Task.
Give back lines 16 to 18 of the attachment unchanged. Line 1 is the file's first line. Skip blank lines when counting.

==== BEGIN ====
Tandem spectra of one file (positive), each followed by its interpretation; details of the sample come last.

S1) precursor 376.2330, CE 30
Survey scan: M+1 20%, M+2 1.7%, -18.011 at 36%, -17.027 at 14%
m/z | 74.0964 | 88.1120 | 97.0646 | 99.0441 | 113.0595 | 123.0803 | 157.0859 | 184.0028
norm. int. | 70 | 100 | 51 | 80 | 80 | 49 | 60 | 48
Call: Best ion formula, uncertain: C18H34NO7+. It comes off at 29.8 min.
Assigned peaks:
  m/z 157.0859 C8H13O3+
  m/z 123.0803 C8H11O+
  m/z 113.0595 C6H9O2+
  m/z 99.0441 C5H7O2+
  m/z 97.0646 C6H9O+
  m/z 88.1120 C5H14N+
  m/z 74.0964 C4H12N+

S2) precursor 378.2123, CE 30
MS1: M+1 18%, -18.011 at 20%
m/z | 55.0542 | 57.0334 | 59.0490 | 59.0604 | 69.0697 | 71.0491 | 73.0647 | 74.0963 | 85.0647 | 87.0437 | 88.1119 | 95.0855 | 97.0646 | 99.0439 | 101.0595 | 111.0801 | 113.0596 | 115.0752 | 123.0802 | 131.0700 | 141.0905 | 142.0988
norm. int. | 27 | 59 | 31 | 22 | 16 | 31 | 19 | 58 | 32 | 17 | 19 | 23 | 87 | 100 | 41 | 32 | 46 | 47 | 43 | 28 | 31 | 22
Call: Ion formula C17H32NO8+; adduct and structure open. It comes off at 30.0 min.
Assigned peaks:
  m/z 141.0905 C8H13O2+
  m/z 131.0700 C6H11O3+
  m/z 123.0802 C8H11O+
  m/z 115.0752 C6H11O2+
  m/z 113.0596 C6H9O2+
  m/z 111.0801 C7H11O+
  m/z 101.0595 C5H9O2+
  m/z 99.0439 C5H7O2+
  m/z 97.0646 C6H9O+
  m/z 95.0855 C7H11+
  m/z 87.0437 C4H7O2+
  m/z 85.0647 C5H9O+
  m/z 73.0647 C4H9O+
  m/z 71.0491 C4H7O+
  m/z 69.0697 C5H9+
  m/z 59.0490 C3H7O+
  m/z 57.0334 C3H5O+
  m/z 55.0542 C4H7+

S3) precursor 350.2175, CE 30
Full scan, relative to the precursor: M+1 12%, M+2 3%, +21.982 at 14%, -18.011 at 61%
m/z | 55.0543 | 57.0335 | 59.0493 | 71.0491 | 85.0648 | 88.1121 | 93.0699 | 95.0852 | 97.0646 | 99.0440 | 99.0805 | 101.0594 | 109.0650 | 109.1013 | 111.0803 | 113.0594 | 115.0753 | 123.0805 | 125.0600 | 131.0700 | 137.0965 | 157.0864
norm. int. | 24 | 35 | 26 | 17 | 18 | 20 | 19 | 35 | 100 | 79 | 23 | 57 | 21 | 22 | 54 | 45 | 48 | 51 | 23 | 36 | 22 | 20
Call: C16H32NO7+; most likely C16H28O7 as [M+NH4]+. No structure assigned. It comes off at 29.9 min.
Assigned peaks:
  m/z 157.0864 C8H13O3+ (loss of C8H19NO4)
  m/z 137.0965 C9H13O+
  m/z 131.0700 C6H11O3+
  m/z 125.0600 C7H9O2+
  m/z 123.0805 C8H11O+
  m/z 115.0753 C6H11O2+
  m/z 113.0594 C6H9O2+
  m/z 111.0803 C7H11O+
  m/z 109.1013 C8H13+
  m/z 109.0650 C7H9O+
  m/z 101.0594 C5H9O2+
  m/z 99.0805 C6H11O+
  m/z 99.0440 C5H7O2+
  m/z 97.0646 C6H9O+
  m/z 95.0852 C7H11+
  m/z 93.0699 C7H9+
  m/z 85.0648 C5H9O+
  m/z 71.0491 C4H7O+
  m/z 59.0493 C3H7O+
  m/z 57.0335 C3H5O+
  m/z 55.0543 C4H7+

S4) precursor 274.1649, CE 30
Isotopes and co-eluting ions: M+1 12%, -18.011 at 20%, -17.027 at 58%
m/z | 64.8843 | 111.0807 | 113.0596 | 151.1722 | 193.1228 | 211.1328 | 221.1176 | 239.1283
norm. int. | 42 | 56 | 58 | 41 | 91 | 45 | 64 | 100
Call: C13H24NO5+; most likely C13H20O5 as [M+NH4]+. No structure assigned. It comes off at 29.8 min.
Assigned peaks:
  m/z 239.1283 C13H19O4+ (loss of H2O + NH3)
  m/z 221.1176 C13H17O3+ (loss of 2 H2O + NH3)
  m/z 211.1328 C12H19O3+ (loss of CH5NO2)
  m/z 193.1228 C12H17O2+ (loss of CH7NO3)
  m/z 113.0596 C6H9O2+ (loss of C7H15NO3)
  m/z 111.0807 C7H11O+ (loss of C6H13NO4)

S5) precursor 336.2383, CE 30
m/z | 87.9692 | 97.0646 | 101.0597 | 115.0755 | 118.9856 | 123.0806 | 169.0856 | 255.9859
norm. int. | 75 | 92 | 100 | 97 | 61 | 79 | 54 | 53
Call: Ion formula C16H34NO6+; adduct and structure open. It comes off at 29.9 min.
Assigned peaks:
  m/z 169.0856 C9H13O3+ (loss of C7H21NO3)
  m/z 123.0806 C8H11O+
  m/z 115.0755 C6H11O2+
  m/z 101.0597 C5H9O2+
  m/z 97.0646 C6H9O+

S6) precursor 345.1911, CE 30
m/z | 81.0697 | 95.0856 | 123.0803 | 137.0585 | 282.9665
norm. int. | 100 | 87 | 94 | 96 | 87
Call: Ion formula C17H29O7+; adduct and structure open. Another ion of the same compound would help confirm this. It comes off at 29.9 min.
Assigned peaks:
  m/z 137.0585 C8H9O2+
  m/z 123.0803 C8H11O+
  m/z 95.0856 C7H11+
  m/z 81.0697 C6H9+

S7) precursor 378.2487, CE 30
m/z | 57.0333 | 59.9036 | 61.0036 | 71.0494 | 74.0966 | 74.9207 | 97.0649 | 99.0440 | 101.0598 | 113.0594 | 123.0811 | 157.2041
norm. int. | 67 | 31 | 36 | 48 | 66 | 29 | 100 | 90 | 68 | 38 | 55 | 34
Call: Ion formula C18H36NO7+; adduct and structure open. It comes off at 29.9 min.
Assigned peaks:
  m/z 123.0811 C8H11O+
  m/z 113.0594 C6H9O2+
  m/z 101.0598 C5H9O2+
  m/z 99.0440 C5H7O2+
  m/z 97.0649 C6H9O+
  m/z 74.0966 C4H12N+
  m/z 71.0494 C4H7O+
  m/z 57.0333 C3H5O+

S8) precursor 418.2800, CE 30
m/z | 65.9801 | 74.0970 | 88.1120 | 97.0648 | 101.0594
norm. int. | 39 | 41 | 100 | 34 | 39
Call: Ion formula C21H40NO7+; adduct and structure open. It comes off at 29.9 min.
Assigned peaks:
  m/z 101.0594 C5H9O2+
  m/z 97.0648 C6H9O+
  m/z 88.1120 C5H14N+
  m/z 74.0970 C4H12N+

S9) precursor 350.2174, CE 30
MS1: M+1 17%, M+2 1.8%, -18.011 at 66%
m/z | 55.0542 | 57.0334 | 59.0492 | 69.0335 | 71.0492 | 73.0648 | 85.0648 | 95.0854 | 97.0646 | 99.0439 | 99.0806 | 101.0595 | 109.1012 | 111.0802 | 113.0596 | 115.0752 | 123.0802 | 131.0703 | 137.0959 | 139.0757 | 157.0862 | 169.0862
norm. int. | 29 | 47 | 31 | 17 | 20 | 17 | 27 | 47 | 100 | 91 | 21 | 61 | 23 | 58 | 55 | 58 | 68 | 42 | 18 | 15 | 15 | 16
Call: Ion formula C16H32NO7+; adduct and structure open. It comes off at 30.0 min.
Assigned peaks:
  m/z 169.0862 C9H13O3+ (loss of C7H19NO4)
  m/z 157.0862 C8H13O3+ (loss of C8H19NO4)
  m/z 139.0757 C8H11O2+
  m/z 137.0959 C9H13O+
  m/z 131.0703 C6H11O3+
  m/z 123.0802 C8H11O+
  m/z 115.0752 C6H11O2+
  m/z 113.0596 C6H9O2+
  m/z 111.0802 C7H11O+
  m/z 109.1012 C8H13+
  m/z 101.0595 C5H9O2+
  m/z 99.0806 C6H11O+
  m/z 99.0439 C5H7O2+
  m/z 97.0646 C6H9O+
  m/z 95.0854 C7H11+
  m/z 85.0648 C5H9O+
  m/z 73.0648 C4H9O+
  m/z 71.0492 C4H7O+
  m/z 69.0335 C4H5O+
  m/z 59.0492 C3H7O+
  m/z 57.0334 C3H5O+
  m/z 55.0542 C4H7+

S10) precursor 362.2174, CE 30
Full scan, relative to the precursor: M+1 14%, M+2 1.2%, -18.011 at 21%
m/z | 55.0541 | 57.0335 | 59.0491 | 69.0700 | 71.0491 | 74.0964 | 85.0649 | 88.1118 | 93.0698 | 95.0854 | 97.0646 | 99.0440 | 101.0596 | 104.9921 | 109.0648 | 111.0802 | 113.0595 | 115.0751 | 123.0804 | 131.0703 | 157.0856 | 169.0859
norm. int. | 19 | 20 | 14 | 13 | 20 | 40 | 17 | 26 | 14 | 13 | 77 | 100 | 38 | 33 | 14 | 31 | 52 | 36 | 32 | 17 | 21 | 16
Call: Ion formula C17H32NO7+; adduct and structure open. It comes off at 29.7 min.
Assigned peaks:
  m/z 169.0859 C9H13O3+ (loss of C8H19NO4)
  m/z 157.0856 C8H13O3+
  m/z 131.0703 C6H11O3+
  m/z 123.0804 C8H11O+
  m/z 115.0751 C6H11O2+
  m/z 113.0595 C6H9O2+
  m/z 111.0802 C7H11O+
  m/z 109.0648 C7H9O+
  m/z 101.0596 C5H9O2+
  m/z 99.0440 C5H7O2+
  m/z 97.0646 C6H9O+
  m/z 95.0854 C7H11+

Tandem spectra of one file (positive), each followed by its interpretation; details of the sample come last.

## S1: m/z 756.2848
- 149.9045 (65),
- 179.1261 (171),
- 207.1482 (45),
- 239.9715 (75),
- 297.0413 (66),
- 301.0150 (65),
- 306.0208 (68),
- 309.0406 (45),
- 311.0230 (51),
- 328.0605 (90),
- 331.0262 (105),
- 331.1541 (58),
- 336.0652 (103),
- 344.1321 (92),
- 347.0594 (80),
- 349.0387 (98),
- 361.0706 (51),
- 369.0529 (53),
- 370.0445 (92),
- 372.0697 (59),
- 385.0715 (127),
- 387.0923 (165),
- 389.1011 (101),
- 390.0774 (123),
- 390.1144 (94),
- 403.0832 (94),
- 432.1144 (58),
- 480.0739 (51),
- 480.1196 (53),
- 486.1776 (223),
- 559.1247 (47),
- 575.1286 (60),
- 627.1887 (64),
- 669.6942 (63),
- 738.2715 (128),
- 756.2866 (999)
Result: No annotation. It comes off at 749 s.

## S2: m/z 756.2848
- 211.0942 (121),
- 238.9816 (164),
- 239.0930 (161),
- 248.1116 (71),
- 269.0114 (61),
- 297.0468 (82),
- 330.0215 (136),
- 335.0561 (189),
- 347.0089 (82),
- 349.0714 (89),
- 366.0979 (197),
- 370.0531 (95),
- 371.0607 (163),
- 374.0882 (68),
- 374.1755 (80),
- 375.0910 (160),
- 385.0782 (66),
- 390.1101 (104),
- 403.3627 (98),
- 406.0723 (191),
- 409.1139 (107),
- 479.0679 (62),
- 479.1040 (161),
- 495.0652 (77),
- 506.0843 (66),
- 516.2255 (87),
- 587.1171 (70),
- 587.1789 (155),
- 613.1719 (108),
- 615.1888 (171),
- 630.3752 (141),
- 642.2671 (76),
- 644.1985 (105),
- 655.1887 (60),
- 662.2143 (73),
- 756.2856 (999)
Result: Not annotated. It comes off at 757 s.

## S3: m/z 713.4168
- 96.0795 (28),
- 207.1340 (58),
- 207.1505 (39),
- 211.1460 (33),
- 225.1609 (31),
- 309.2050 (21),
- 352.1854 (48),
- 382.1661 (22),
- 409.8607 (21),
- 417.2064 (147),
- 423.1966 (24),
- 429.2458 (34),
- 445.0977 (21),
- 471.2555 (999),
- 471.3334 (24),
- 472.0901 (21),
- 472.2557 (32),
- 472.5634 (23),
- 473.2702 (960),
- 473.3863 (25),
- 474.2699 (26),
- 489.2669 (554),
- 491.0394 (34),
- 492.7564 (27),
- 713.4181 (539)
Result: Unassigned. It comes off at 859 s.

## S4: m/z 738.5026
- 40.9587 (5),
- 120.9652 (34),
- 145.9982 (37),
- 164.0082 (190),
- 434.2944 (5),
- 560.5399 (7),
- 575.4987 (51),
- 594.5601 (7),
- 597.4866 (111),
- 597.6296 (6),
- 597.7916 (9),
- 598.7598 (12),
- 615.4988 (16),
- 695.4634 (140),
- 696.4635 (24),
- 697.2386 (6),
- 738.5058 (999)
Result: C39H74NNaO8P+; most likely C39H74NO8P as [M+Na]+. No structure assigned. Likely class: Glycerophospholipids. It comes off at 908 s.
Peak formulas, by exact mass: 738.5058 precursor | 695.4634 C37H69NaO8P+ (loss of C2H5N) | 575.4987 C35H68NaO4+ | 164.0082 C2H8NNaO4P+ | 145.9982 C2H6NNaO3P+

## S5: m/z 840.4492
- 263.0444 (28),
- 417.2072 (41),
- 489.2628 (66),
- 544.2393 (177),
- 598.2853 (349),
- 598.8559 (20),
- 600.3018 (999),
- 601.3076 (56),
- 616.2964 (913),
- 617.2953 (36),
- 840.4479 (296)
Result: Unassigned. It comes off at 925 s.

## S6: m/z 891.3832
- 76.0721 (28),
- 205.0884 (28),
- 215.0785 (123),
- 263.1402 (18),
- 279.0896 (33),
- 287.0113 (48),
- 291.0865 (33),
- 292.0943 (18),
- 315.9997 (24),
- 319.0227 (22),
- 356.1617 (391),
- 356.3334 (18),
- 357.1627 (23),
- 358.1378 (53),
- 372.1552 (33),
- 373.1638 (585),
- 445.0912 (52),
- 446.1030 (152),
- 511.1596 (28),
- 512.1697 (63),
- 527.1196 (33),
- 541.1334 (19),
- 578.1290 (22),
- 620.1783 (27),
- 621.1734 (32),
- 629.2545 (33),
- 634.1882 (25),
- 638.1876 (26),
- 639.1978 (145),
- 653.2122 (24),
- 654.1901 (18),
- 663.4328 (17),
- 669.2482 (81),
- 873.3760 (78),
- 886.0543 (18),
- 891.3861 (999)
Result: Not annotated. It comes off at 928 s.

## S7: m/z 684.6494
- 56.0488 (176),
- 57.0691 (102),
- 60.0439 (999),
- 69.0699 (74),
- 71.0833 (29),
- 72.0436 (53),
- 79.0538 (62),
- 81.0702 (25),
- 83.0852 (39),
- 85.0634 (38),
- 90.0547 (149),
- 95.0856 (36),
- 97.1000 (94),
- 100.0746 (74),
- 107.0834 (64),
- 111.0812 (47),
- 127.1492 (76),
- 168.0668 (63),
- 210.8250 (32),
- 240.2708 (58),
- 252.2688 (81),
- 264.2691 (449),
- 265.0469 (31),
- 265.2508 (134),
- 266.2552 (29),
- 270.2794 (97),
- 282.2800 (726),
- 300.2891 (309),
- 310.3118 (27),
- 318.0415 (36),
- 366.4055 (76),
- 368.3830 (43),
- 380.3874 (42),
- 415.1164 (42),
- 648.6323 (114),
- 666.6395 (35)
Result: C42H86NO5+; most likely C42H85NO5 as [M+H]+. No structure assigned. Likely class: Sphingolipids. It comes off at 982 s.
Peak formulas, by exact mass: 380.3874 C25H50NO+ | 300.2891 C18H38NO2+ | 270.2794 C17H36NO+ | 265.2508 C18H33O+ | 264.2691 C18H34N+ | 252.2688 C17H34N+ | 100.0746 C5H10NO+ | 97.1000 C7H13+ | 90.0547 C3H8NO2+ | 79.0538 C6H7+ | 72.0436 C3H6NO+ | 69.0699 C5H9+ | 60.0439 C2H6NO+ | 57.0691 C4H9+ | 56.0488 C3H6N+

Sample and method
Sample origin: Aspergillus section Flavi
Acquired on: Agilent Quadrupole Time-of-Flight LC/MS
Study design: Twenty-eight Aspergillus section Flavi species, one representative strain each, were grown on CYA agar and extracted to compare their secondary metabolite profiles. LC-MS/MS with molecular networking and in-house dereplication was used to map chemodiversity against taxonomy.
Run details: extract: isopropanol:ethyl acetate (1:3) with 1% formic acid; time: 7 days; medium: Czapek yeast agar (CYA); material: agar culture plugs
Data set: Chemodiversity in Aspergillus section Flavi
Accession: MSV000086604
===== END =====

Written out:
MS1: M+1 18%, -18.011 at 20%
m/z | 55.0542 | 57.0334 | 59.0490 | 59.0604 | 69.0697 | 71.0491 | 73.0647 | 74.0963 | 85.0647 | 87.0437 | 88.1119 | 95.0855 | 97.0646 | 99.0439 | 101.0595 | 111.0801 | 113.0596 | 115.0752 | 123.0802 | 131.0700 | 141.0905 | 142.0988
norm. int. | 27 | 59 | 31 | 22 | 16 | 31 | 19 | 58 | 32 | 17 | 19 | 23 | 87 | 100 | 41 | 32 | 46 | 47 | 43 | 28 | 31 | 22